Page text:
Phenylephrine Low Blood Pressure Uses Warnings Side Effects Dosage

Phenylephrine Low Blood Pressure Uses Warnings Side Effects Dosage


Phenylephrine is administered intravenously to increase blood pressure after anesthesia. It works by constricting blood vessels.

Phenylephrine belongs to a class of medications known as alpha1 agonists and works by stimulating alpha1 adrenergic receptors. These receptors are located in smooth muscles including blood vessels, heart muscle, and bladder neck. Stimulation of these receptors causes contraction of smooth muscles, resulting in increased vascular resistance and blood pressure.


  • Phenylephrine can precipitate chest pain in patients with narrowed arteries, worsen congestive heart failure, and increase pulmonary arterial pressure. Use with caution.
  • Phenylephrine can slow heart rate and reduce cardiac output. Use with caution in patients with preexisting bradycardia, heart block, myocardial disease, or severe coronary artery disease.
  • Avoid phenylephrine or use it with extreme caution in patients with heart failure or cardiogenic shock. Monitor blood pressure.
  • Phenylephrine can cause excessive vasoconstriction and impair blood flow to vital organs. Use with caution in patients with extensive peripheral vascular disease.
  • Phenylephrine can increase the need for renal replacement therapy in patients with septic shock. Monitor kidney function.
  • Patients with spinal cord injury or autonomous nervous system dysfunction may have an exaggerated increase in blood pressure. Monitor closely.
  • Drugs that stimulate uterine activity can potentiate the blood pressure-raising effect of phenylephrine and increase the risk for hemorrhagic stroke.
  • Some formulations contain sodium metabisulfite that may cause allergic reactions, including severe reactions and asthmatic episodes in certain individuals. Use with extra caution in patients with asthma.
  • Avoid extravasation of the drug from the vein during IV administration.

What are the side effects of phenylephrine?

Common side effects of phenylephrine include:

  • Headache
  • Nausea
  • Vomiting
  • Gastric pain and irritation
  • High blood pressure
  • Hypertensive crisis
  • Reflex reduction in heart rate
  • Reduced cardiac output
  • Reduced blood flow to tissues
  • Irregular heart rhythm
  • Rebound congestion
  • Decreased kidney perfusion
  • Reduced urine output
  • Fluid in lungs
  • Shortness of breath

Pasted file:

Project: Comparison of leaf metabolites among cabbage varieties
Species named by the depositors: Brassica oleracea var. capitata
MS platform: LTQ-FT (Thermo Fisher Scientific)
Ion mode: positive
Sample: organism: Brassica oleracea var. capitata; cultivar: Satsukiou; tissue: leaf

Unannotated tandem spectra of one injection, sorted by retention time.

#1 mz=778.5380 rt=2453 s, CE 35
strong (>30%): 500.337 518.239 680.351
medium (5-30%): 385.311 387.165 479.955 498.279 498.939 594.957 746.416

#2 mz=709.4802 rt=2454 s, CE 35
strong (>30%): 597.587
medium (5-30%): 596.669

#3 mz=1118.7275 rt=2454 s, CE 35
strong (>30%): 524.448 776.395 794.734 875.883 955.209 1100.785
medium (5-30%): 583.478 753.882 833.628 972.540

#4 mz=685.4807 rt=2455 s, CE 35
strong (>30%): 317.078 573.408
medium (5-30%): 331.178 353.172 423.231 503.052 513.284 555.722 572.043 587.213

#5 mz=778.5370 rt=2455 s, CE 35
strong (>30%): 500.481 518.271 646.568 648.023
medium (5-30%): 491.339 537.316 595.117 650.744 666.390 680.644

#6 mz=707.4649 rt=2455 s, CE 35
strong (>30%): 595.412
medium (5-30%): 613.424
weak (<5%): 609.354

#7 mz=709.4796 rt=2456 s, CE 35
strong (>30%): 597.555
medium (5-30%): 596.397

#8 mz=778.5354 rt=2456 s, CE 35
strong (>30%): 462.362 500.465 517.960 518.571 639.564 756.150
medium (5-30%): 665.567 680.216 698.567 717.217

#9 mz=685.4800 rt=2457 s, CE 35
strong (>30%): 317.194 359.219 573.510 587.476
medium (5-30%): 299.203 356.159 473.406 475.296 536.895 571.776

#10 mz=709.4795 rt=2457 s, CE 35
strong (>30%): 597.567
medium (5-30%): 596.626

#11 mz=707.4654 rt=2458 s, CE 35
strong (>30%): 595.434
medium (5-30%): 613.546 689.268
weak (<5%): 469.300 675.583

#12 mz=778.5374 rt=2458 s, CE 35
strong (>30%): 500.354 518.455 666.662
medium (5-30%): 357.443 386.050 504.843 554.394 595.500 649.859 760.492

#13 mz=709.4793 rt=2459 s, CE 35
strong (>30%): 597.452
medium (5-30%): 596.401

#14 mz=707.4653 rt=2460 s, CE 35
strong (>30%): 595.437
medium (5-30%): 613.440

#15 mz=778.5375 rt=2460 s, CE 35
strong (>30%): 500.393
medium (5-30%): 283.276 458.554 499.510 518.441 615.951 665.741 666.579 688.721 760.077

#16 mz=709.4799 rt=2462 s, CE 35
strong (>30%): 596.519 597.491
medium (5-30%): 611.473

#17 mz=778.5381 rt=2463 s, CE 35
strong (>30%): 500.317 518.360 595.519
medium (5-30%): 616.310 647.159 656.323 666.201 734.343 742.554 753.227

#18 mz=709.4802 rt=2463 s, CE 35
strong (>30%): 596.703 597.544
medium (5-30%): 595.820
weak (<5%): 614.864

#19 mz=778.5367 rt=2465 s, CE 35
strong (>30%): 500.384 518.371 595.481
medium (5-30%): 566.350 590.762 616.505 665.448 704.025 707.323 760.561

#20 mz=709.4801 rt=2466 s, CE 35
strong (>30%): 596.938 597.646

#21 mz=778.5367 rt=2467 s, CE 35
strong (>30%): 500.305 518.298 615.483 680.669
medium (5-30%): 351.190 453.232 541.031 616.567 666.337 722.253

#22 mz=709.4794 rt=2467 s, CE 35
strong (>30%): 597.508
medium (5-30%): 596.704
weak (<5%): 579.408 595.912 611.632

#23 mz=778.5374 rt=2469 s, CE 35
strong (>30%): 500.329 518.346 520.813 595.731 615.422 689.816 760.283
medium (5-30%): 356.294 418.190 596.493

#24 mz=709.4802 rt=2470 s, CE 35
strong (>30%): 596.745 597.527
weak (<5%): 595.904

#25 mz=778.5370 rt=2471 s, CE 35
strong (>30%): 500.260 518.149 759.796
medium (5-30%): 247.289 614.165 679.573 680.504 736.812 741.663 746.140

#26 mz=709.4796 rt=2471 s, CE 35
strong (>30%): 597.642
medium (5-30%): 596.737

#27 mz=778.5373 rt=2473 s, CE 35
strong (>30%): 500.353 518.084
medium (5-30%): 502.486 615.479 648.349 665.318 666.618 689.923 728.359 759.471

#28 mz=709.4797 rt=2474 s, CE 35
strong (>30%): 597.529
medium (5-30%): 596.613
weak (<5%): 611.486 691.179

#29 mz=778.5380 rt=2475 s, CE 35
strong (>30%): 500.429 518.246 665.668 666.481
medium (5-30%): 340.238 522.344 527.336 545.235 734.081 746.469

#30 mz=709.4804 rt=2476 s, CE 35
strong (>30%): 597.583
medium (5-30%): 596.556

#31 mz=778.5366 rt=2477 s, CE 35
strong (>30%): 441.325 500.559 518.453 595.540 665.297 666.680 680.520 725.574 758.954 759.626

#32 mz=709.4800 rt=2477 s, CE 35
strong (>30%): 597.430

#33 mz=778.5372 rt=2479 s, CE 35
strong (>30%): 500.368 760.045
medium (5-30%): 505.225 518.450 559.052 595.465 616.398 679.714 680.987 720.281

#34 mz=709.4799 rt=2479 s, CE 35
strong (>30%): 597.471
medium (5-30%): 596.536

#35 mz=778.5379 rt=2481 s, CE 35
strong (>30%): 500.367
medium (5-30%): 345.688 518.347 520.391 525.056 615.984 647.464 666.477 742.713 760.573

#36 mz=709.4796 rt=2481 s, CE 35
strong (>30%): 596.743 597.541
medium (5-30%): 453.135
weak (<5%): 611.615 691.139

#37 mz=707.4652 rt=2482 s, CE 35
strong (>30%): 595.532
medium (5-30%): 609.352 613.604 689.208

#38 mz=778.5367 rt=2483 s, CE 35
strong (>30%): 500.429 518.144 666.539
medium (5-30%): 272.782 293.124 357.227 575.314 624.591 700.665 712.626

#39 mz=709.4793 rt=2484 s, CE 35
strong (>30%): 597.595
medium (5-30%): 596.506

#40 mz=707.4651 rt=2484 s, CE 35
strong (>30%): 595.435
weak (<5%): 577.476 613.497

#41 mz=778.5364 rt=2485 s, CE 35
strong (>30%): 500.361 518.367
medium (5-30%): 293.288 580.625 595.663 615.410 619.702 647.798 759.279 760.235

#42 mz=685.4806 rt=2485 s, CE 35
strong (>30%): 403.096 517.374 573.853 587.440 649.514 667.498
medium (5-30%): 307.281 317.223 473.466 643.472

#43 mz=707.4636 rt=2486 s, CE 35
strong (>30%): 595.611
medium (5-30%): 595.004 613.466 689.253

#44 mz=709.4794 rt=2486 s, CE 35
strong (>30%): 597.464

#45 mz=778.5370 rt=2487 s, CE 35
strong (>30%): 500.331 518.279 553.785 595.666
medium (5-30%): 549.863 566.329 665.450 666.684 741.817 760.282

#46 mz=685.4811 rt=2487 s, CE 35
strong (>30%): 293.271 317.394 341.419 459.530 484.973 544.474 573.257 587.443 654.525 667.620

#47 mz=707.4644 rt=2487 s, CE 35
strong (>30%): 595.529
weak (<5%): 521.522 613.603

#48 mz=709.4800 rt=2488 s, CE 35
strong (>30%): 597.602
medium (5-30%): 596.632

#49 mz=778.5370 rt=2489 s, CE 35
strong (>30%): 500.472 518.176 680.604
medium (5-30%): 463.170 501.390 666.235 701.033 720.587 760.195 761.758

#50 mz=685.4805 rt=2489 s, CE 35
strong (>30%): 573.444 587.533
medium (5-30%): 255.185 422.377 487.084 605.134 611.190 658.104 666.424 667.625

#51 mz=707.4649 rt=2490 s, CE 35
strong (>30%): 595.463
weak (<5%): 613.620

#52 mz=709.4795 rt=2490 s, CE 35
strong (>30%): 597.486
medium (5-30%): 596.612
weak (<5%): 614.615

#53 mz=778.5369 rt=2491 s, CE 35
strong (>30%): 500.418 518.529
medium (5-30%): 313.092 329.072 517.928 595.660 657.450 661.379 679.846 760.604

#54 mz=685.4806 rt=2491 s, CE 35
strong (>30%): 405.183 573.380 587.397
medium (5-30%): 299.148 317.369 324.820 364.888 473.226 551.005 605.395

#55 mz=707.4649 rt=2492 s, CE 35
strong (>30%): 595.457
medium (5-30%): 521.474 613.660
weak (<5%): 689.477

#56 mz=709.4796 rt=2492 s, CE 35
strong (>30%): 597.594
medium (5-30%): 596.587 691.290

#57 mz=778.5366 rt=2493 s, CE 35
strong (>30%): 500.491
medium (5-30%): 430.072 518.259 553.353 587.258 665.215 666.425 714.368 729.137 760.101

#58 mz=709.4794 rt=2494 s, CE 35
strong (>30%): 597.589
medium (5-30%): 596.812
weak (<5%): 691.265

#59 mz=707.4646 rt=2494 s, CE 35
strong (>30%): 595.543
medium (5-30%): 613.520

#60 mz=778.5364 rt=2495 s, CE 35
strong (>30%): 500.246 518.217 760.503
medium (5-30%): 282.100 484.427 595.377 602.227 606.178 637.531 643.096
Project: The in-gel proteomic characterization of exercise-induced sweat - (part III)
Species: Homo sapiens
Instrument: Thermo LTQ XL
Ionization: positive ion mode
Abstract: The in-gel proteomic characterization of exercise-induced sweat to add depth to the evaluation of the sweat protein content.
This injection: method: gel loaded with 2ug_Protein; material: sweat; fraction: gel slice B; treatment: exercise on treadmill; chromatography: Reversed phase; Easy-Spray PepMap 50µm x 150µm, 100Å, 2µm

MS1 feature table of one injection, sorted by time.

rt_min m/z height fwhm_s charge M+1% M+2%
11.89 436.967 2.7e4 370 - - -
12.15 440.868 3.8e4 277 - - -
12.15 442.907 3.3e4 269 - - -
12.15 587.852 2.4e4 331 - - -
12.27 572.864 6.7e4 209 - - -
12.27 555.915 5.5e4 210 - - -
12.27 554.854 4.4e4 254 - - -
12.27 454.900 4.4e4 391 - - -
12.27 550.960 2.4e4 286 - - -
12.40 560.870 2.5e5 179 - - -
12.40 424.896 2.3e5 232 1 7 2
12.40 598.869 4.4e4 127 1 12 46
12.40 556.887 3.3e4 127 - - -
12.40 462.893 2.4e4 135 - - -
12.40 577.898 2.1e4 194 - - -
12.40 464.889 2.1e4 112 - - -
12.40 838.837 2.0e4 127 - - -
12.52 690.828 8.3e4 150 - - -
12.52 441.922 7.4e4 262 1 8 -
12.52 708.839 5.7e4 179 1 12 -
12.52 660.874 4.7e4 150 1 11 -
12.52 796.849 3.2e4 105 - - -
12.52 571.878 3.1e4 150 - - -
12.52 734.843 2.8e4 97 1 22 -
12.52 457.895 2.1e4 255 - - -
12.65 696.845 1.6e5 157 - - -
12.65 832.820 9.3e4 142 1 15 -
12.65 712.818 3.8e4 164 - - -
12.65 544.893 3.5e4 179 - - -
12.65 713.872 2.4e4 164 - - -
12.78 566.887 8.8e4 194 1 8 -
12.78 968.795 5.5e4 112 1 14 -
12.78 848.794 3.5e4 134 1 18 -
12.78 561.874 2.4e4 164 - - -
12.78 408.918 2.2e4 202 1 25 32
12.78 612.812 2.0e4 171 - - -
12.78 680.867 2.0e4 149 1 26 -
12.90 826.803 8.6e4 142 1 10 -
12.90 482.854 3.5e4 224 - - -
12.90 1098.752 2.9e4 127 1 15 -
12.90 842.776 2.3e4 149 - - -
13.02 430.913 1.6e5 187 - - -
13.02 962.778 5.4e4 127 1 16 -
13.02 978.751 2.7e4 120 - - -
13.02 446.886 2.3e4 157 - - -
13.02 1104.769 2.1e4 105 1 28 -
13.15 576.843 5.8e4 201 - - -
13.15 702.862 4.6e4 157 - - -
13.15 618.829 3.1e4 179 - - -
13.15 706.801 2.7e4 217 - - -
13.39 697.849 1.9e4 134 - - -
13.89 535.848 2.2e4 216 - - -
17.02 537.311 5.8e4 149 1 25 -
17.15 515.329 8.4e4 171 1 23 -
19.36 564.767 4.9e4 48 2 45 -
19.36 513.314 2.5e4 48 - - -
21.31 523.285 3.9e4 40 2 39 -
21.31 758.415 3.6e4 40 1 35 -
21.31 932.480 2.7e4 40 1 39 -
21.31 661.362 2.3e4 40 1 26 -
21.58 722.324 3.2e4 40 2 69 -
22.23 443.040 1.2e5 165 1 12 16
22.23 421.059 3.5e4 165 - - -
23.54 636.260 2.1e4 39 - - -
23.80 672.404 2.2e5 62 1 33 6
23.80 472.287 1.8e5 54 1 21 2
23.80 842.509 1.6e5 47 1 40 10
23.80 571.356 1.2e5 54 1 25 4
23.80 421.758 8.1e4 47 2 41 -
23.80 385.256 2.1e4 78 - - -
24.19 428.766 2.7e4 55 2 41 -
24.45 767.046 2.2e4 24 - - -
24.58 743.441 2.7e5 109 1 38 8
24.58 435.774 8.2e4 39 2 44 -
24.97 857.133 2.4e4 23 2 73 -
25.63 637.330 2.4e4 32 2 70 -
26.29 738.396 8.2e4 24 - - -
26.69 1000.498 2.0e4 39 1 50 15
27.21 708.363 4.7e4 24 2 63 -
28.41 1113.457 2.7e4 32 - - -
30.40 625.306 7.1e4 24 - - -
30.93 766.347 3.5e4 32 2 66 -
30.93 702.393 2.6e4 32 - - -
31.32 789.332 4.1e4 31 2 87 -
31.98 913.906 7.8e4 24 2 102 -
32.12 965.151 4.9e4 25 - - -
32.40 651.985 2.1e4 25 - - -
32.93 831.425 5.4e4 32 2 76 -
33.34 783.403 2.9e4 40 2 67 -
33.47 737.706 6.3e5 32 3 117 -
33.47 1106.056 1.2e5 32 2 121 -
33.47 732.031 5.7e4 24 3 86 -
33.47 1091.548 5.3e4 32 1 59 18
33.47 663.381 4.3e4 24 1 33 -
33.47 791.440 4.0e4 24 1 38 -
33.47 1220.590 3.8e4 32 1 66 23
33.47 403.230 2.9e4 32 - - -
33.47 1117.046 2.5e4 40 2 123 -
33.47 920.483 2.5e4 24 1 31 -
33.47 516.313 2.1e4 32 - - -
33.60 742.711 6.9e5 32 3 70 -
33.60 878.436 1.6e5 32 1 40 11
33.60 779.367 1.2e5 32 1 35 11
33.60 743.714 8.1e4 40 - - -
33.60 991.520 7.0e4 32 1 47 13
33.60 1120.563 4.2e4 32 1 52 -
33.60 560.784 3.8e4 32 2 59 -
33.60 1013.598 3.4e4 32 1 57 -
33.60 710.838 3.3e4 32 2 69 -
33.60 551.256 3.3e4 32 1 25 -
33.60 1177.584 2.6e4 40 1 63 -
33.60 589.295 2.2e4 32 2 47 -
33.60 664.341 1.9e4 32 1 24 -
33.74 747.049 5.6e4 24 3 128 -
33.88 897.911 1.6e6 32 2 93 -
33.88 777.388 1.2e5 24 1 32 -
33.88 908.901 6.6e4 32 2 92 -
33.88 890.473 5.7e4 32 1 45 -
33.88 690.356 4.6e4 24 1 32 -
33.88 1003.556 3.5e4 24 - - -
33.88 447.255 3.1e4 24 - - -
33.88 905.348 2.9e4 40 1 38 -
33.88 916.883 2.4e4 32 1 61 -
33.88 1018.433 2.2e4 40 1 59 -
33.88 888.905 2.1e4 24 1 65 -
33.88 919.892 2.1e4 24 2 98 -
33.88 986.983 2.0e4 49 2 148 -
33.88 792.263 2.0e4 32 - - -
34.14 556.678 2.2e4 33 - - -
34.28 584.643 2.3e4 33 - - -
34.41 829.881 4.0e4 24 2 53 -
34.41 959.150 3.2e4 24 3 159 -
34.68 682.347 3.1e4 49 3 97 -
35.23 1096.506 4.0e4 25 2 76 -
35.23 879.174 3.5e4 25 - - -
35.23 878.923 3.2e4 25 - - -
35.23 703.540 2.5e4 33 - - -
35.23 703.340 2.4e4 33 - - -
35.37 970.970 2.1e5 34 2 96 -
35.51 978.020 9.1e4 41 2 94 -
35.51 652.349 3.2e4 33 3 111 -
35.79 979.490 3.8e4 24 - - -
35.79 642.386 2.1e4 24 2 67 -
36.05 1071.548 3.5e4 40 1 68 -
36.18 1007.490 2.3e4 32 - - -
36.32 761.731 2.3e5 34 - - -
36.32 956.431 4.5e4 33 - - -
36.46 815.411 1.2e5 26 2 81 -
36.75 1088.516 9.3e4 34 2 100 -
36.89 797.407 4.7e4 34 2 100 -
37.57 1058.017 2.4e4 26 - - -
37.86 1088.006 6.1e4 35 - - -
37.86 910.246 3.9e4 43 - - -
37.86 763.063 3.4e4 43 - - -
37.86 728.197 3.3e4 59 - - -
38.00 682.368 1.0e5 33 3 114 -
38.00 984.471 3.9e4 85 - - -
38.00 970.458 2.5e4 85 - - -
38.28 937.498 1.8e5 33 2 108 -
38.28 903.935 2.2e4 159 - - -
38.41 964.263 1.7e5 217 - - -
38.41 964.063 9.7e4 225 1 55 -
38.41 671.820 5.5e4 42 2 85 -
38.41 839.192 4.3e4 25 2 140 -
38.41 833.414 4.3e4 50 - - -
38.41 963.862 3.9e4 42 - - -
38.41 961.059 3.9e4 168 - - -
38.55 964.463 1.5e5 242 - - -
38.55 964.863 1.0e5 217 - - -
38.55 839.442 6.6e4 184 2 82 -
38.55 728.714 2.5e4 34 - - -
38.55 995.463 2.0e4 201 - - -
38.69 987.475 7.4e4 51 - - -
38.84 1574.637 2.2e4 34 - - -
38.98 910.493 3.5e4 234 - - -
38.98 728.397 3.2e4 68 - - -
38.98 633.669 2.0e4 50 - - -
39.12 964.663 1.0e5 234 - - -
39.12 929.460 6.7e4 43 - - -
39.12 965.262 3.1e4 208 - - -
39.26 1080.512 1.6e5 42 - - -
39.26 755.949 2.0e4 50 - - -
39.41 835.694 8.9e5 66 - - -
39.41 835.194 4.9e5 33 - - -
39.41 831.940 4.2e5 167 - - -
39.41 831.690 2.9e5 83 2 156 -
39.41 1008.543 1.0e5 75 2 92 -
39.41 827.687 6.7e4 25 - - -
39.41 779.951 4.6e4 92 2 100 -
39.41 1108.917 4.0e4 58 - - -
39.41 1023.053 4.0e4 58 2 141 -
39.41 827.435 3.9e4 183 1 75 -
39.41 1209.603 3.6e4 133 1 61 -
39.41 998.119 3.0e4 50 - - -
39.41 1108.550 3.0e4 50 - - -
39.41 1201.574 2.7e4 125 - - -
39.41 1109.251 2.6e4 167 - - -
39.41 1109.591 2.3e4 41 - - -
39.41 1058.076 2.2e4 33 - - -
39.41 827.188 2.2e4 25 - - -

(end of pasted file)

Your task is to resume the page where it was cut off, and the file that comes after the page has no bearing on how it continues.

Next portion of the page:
• High acidity of body fluids
  • Anxiety
  • Sneezing
  • Burning
  • Itching
  • Neck pain
  • Blurred vision
  • Tremors
  • Leakage of drug into surrounding tissue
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Call your doctor immediately if you experience any of the following symptoms or serious side effects while using this drug:

  • Serious heart symptoms include fast or pounding heartbeats, fluttering in your chest, shortness of breath, and sudden dizziness;
  • Severe headache, confusion, slurred speech, severe weakness, vomiting, loss of coordination, feeling unsteady;
  • Severe nervous system reaction with very stiff muscles, high fever, sweating, confusion, fast or uneven heartbeats, tremors, and feeling like you might pass out; or
  • Serious eye symptoms include blurred vision, tunnel vision, eye pain or swelling, or seeing halos around lights.

This is not a complete list of all side effects or adverse reactions that may occur from the use of this drug. Call your doctor for medical advice about serious side effects or adverse reactions. You may also report side effects or health problems to the FDA at 1-800-FDA-1088.

What are the dosages of phenylephrine?

Injectable IV Solution (Ready-to-use)

  • 0.1 mg/mL (Biorphen)
  • Do not dilute further

Injectable IV Solution (Concentrated)

  • 10 mg/mL (Vazculep, Biorphen)
  • Requires further dilution


  • IV bolus: 40-100 mcg every 1-2 minutes as needed, not to exceed total dose of 200 mcg
  • Adjust dosage according to blood pressure goal
  • Continuous IV infusion: If blood pressure is below the target goal, start a continuous IV infusion with an infusion rate of 10-35 mcg/minute; not to exceed 200 mcg/min